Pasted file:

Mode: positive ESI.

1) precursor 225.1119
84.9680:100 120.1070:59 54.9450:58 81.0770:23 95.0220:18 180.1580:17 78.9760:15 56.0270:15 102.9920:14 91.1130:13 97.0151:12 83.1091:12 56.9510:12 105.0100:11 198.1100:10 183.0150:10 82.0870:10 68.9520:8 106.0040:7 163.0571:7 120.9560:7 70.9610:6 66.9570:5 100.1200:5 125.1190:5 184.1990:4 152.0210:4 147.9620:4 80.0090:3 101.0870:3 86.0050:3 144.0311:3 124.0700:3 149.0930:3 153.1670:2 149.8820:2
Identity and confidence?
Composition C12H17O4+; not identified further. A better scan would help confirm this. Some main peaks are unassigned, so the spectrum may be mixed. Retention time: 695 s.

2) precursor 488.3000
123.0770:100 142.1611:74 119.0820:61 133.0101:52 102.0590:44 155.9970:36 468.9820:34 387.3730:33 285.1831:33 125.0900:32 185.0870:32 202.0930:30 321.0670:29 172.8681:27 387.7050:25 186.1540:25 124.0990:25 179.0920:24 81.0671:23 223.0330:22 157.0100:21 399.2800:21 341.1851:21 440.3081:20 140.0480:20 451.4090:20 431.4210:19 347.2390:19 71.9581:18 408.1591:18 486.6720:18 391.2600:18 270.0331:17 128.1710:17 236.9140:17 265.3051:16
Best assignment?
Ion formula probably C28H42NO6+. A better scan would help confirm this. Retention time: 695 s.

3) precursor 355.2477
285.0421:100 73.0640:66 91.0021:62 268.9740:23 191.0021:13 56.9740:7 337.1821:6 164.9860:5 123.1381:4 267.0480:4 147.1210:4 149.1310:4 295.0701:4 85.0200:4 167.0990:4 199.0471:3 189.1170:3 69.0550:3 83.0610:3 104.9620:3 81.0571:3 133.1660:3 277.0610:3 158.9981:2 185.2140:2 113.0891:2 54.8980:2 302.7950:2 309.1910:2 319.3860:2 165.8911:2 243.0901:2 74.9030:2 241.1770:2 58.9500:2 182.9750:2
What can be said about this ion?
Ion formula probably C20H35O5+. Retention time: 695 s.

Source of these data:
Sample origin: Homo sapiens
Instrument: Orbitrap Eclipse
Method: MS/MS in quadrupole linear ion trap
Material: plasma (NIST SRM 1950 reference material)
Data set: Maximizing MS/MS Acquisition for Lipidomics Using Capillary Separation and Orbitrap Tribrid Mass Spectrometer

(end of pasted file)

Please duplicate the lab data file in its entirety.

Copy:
Mode: positive ESI.

1) precursor 225.1119
84.9680:100 120.1070:59 54.9450:58 81.0770:23 95.0220:18 180.1580:17 78.9760:15 56.0270:15 102.9920:14 91.1130:13 97.0151:12 83.1091:12 56.9510:12 105.0100:11 198.1100:10 183.0150:10 82.0870:10 68.9520:8 106.0040:7 163.0571:7 120.9560:7 70.9610:6 66.9570:5 100.1200:5 125.1190:5 184.1990:4 152.0210:4 147.9620:4 80.0090:3 101.0870:3 86.0050:3 144.0311:3 124.0700:3 149.0930:3 153.1670:2 149.8820:2
Identity and confidence?
Composition C12H17O4+; not identified further. A better scan would help confirm this. Some main peaks are unassigned, so the spectrum may be mixed. Retention time: 695 s.

2) precursor 488.3000
123.0770:100 142.1611:74 119.0820:61 133.0101:52 102.0590:44 155.9970:36 468.9820:34 387.3730:33 285.1831:33 125.0900:32 185.0870:32 202.0930:30 321.0670:29 172.8681:27 387.7050:25 186.1540:25 124.0990:25 179.0920:24 81.0671:23 223.0330:22 157.0100:21 399.2800:21 341.1851:21 440.3081:20 140.0480:20 451.4090:20 431.4210:19 347.2390:19 71.9581:18 408.1591:18 486.6720:18 391.2600:18 270.0331:17 128.1710:17 236.9140:17 265.3051:16
Best assignment?
Ion formula probably C28H42NO6+. A better scan would help confirm this. Retention time: 695 s.

3) precursor 355.2477
285.0421:100 73.0640:66 91.0021:62 268.9740:23 191.0021:13 56.9740:7 337.1821:6 164.9860:5 123.1381:4 267.0480:4 147.1210:4 149.1310:4 295.0701:4 85.0200:4 167.0990:4 199.0471:3 189.1170:3 69.0550:3 83.0610:3 104.9620:3 81.0571:3 133.1660:3 277.0610:3 158.9981:2 185.2140:2 113.0891:2 54.8980:2 302.7950:2 309.1910:2 319.3860:2 165.8911:2 243.0901:2 74.9030:2 241.1770:2 58.9500:2 182.9750:2
What can be said about this ion?
Ion formula probably C20H35O5+. Retention time: 695 s.

Source of these data:
Sample origin: Homo sapiens
Instrument: Orbitrap Eclipse
Method: MS/MS in quadrupole linear ion trap
Material: plasma (NIST SRM 1950 reference material)
Data set: Maximizing MS/MS Acquisition for Lipidomics Using Capillary Separation and Orbitrap Tribrid Mass Spectrometer